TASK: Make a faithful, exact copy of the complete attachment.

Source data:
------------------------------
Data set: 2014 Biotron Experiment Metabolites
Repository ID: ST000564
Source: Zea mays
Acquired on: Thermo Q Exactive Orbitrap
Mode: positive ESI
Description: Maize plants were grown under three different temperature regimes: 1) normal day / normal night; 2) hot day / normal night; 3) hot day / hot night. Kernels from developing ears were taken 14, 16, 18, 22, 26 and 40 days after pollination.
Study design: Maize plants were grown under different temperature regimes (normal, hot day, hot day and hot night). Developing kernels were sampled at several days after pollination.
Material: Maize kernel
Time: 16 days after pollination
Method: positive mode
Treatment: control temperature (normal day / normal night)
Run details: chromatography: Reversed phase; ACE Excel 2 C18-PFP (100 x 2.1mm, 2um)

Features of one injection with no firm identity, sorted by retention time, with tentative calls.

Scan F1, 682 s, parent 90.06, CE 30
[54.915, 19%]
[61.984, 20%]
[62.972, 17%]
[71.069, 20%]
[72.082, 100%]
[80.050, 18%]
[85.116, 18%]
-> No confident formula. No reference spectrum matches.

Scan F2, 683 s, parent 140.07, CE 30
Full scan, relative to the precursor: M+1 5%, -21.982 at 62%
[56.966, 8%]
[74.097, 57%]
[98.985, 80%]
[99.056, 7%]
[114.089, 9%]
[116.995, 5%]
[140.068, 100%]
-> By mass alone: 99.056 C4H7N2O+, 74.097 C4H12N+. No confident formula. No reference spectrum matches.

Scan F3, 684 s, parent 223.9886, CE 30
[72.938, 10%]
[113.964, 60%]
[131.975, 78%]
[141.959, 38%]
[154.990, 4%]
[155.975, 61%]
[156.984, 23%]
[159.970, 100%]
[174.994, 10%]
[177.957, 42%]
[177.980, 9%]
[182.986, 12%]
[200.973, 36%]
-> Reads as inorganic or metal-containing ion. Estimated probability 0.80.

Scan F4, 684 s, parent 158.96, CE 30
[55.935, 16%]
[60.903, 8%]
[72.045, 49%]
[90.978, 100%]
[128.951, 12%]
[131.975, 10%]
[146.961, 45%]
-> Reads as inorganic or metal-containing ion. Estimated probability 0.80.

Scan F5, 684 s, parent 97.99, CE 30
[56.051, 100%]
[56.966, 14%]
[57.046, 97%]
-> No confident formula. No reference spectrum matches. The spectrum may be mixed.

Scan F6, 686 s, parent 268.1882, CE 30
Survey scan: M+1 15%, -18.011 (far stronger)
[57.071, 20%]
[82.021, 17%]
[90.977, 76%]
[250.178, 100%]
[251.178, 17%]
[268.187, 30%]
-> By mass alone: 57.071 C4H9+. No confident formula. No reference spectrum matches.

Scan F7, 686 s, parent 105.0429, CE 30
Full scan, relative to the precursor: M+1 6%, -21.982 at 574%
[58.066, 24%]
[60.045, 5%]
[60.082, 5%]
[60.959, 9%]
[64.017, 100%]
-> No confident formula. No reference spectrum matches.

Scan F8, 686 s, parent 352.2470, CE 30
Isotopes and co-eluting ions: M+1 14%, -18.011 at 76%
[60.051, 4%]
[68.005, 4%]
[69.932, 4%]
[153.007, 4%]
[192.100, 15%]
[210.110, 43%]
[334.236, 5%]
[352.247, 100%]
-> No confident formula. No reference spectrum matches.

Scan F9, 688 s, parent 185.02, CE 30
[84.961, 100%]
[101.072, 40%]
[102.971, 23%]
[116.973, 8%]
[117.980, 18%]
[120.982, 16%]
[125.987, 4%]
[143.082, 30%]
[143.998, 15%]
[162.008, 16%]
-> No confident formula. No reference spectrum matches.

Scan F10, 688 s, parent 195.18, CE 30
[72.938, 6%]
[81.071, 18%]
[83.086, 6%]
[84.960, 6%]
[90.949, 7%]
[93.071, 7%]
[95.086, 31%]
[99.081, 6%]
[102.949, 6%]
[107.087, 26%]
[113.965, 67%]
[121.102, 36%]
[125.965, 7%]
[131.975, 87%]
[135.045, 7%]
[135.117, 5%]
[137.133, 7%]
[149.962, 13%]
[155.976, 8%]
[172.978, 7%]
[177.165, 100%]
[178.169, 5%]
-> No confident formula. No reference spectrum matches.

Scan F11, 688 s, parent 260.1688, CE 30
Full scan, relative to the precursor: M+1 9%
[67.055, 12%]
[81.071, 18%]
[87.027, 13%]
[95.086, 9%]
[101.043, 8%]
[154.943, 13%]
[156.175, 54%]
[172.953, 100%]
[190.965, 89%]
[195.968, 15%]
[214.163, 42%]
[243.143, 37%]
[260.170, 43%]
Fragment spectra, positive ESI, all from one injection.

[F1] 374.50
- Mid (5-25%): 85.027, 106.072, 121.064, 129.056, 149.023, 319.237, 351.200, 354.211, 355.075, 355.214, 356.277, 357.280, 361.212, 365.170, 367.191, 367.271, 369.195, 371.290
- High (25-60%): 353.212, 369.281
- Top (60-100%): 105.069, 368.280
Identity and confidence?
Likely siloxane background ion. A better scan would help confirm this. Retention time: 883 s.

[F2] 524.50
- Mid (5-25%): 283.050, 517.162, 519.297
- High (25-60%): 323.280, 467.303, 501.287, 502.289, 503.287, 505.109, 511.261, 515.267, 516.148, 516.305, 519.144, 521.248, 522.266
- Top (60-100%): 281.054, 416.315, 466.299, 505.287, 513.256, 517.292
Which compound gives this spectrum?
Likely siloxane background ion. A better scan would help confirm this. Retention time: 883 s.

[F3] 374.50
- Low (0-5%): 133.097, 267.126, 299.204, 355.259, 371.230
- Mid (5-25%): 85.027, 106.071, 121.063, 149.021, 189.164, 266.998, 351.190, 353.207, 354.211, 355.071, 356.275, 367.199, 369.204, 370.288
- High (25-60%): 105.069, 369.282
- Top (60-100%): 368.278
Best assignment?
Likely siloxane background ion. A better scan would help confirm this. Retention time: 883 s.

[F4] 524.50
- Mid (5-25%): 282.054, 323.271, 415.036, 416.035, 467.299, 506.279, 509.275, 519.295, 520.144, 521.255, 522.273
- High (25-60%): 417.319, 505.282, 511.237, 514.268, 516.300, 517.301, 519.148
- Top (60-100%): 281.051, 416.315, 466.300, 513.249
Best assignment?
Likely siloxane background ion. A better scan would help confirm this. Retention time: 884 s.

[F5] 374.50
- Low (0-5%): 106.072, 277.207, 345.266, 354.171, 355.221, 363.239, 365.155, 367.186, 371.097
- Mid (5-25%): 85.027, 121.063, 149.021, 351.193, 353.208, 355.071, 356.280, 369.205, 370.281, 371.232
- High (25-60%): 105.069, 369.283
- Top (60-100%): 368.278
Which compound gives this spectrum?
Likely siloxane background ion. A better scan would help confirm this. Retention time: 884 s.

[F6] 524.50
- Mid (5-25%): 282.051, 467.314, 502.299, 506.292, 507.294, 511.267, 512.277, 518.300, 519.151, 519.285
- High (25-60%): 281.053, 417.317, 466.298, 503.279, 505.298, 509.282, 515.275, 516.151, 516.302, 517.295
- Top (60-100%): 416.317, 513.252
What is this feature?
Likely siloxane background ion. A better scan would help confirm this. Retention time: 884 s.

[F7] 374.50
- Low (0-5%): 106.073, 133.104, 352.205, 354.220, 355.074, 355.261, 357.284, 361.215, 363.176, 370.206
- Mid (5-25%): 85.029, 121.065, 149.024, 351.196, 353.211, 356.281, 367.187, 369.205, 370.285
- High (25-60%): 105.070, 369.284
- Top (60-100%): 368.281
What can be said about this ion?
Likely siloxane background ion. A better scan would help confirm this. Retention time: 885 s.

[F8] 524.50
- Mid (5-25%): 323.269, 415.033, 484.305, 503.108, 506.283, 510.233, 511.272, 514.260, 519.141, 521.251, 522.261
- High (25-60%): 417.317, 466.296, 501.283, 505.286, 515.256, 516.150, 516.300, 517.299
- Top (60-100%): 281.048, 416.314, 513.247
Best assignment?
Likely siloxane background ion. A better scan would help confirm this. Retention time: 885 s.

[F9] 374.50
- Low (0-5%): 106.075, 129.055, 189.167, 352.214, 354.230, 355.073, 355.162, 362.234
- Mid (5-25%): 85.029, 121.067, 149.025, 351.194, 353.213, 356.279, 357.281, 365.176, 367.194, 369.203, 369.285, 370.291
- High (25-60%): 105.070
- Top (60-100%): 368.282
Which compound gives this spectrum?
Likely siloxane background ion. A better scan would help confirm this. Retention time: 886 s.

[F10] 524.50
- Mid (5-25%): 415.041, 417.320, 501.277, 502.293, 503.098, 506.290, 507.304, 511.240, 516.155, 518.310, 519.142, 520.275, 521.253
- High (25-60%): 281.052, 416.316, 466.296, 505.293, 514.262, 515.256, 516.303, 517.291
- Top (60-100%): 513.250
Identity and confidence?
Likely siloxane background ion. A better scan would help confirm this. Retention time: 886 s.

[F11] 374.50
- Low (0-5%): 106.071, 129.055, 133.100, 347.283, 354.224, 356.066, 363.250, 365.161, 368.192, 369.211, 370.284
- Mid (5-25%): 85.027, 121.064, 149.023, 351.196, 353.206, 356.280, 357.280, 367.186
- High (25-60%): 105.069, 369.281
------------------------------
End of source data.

Data set: 2014 Biotron Experiment Metabolites
Repository ID: ST000564
Source: Zea mays
Acquired on: Thermo Q Exactive Orbitrap
Mode: positive ESI
Description: Maize plants were grown under three different temperature regimes: 1) normal day / normal night; 2) hot day / normal night; 3) hot day / hot night. Kernels from developing ears were taken 14, 16, 18, 22, 26 and 40 days after pollination.
Study design: Maize plants were grown under different temperature regimes (normal, hot day, hot day and hot night). Developing kernels were sampled at several days after pollination.
Material: Maize kernel
Time: 16 days after pollination
Method: positive mode
Treatment: control temperature (normal day / normal night)
Run details: chromatography: Reversed phase; ACE Excel 2 C18-PFP (100 x 2.1mm, 2um)

Features of one injection with no firm identity, sorted by retention time, with tentative calls.

Scan F1, 682 s, parent 90.06, CE 30
[54.915, 19%]
[61.984, 20%]
[62.972, 17%]
[71.069, 20%]
[72.082, 100%]
[80.050, 18%]
[85.116, 18%]
-> No confident formula. No reference spectrum matches.

Scan F2, 683 s, parent 140.07, CE 30
Full scan, relative to the precursor: M+1 5%, -21.982 at 62%
[56.966, 8%]
[74.097, 57%]
[98.985, 80%]
[99.056, 7%]
[114.089, 9%]
[116.995, 5%]
[140.068, 100%]
-> By mass alone: 99.056 C4H7N2O+, 74.097 C4H12N+. No confident formula. No reference spectrum matches.

Scan F3, 684 s, parent 223.9886, CE 30
[72.938, 10%]
[113.964, 60%]
[131.975, 78%]
[141.959, 38%]
[154.990, 4%]
[155.975, 61%]
[156.984, 23%]
[159.970, 100%]
[174.994, 10%]
[177.957, 42%]
[177.980, 9%]
[182.986, 12%]
[200.973, 36%]
-> Reads as inorganic or metal-containing ion. Estimated probability 0.80.

Scan F4, 684 s, parent 158.96, CE 30
[55.935, 16%]
[60.903, 8%]
[72.045, 49%]
[90.978, 100%]
[128.951, 12%]
[131.975, 10%]
[146.961, 45%]
-> Reads as inorganic or metal-containing ion. Estimated probability 0.80.

Scan F5, 684 s, parent 97.99, CE 30
[56.051, 100%]
[56.966, 14%]
[57.046, 97%]
-> No confident formula. No reference spectrum matches. The spectrum may be mixed.

Scan F6, 686 s, parent 268.1882, CE 30
Survey scan: M+1 15%, -18.011 (far stronger)
[57.071, 20%]
[82.021, 17%]
[90.977, 76%]
[250.178, 100%]
[251.178, 17%]
[268.187, 30%]
-> By mass alone: 57.071 C4H9+. No confident formula. No reference spectrum matches.

Scan F7, 686 s, parent 105.0429, CE 30
Full scan, relative to the precursor: M+1 6%, -21.982 at 574%
[58.066, 24%]
[60.045, 5%]
[60.082, 5%]
[60.959, 9%]
[64.017, 100%]
-> No confident formula. No reference spectrum matches.

Scan F8, 686 s, parent 352.2470, CE 30
Isotopes and co-eluting ions: M+1 14%, -18.011 at 76%
[60.051, 4%]
[68.005, 4%]
[69.932, 4%]
[153.007, 4%]
[192.100, 15%]
[210.110, 43%]
[334.236, 5%]
[352.247, 100%]
-> No confident formula. No reference spectrum matches.

Scan F9, 688 s, parent 185.02, CE 30
[84.961, 100%]
[101.072, 40%]
[102.971, 23%]
[116.973, 8%]
[117.980, 18%]
[120.982, 16%]
[125.987, 4%]
[143.082, 30%]
[143.998, 15%]
[162.008, 16%]
-> No confident formula. No reference spectrum matches.

Scan F10, 688 s, parent 195.18, CE 30
[72.938, 6%]
[81.071, 18%]
[83.086, 6%]
[84.960, 6%]
[90.949, 7%]
[93.071, 7%]
[95.086, 31%]
[99.081, 6%]
[102.949, 6%]
[107.087, 26%]
[113.965, 67%]
[121.102, 36%]
[125.965, 7%]
[131.975, 87%]
[135.045, 7%]
[135.117, 5%]
[137.133, 7%]
[149.962, 13%]
[155.976, 8%]
[172.978, 7%]
[177.165, 100%]
[178.169, 5%]
-> No confident formula. No reference spectrum matches.

Scan F11, 688 s, parent 260.1688, CE 30
Full scan, relative to the precursor: M+1 9%
[67.055, 12%]
[81.071, 18%]
[87.027, 13%]
[95.086, 9%]
[101.043, 8%]
[154.943, 13%]
[156.175, 54%]
[172.953, 100%]
[190.965, 89%]
[195.968, 15%]
[214.163, 42%]
[243.143, 37%]
[260.170, 43%]
Fragment spectra, positive ESI, all from one injection.

[F1] 374.50
- Mid (5-25%): 85.027, 106.072, 121.064, 129.056, 149.023, 319.237, 351.200, 354.211, 355.075, 355.214, 356.277, 357.280, 361.212, 365.170, 367.191, 367.271, 369.195, 371.290
- High (25-60%): 353.212, 369.281
- Top (60-100%): 105.069, 368.280
Identity and confidence?
Likely siloxane background ion. A better scan would help confirm this. Retention time: 883 s.

[F2] 524.50
- Mid (5-25%): 283.050, 517.162, 519.297
- High (25-60%): 323.280, 467.303, 501.287, 502.289, 503.287, 505.109, 511.261, 515.267, 516.148, 516.305, 519.144, 521.248, 522.266
- Top (60-100%): 281.054, 416.315, 466.299, 505.287, 513.256, 517.292
Which compound gives this spectrum?
Likely siloxane background ion. A better scan would help confirm this. Retention time: 883 s.

[F3] 374.50
- Low (0-5%): 133.097, 267.126, 299.204, 355.259, 371.230
- Mid (5-25%): 85.027, 106.071, 121.063, 149.021, 189.164, 266.998, 351.190, 353.207, 354.211, 355.071, 356.275, 367.199, 369.204, 370.288
- High (25-60%): 105.069, 369.282
- Top (60-100%): 368.278
Best assignment?
Likely siloxane background ion. A better scan would help confirm this. Retention time: 883 s.

[F4] 524.50
- Mid (5-25%): 282.054, 323.271, 415.036, 416.035, 467.299, 506.279, 509.275, 519.295, 520.144, 521.255, 522.273
- High (25-60%): 417.319, 505.282, 511.237, 514.268, 516.300, 517.301, 519.148
- Top (60-100%): 281.051, 416.315, 466.300, 513.249
Best assignment?
Likely siloxane background ion. A better scan would help confirm this. Retention time: 884 s.

[F5] 374.50
- Low (0-5%): 106.072, 277.207, 345.266, 354.171, 355.221, 363.239, 365.155, 367.186, 371.097
- Mid (5-25%): 85.027, 121.063, 149.021, 351.193, 353.208, 355.071, 356.280, 369.205, 370.281, 371.232
- High (25-60%): 105.069, 369.283
- Top (60-100%): 368.278
Which compound gives this spectrum?
Likely siloxane background ion. A better scan would help confirm this. Retention time: 884 s.

[F6] 524.50
- Mid (5-25%): 282.051, 467.314, 502.299, 506.292, 507.294, 511.267, 512.277, 518.300, 519.151, 519.285
- High (25-60%): 281.053, 417.317, 466.298, 503.279, 505.298, 509.282, 515.275, 516.151, 516.302, 517.295
- Top (60-100%): 416.317, 513.252
What is this feature?
Likely siloxane background ion. A better scan would help confirm this. Retention time: 884 s.

[F7] 374.50
- Low (0-5%): 106.073, 133.104, 352.205, 354.220, 355.074, 355.261, 357.284, 361.215, 363.176, 370.206
- Mid (5-25%): 85.029, 121.065, 149.024, 351.196, 353.211, 356.281, 367.187, 369.205, 370.285
- High (25-60%): 105.070, 369.284
- Top (60-100%): 368.281
What can be said about this ion?
Likely siloxane background ion. A better scan would help confirm this. Retention time: 885 s.

[F8] 524.50
- Mid (5-25%): 323.269, 415.033, 484.305, 503.108, 506.283, 510.233, 511.272, 514.260, 519.141, 521.251, 522.261
- High (25-60%): 417.317, 466.296, 501.283, 505.286, 515.256, 516.150, 516.300, 517.299
- Top (60-100%): 281.048, 416.314, 513.247
Best assignment?
Likely siloxane background ion. A better scan would help confirm this. Retention time: 885 s.

[F9] 374.50
- Low (0-5%): 106.075, 129.055, 189.167, 352.214, 354.230, 355.073, 355.162, 362.234
- Mid (5-25%): 85.029, 121.067, 149.025, 351.194, 353.213, 356.279, 357.281, 365.176, 367.194, 369.203, 369.285, 370.291
- High (25-60%): 105.070
- Top (60-100%): 368.282
Which compound gives this spectrum?
Likely siloxane background ion. A better scan would help confirm this. Retention time: 886 s.

[F10] 524.50
- Mid (5-25%): 415.041, 417.320, 501.277, 502.293, 503.098, 506.290, 507.304, 511.240, 516.155, 518.310, 519.142, 520.275, 521.253
- High (25-60%): 281.052, 416.316, 466.296, 505.293, 514.262, 515.256, 516.303, 517.291
- Top (60-100%): 513.250
Identity and confidence?
Likely siloxane background ion. A better scan would help confirm this. Retention time: 886 s.

[F11] 374.50
- Low (0-5%): 106.071, 129.055, 133.100, 347.283, 354.224, 356.066, 363.250, 365.161, 368.192, 369.211, 370.284
- Mid (5-25%): 85.027, 121.064, 149.023, 351.196, 353.206, 356.280, 357.280, 367.186
- High (25-60%): 105.069, 369.281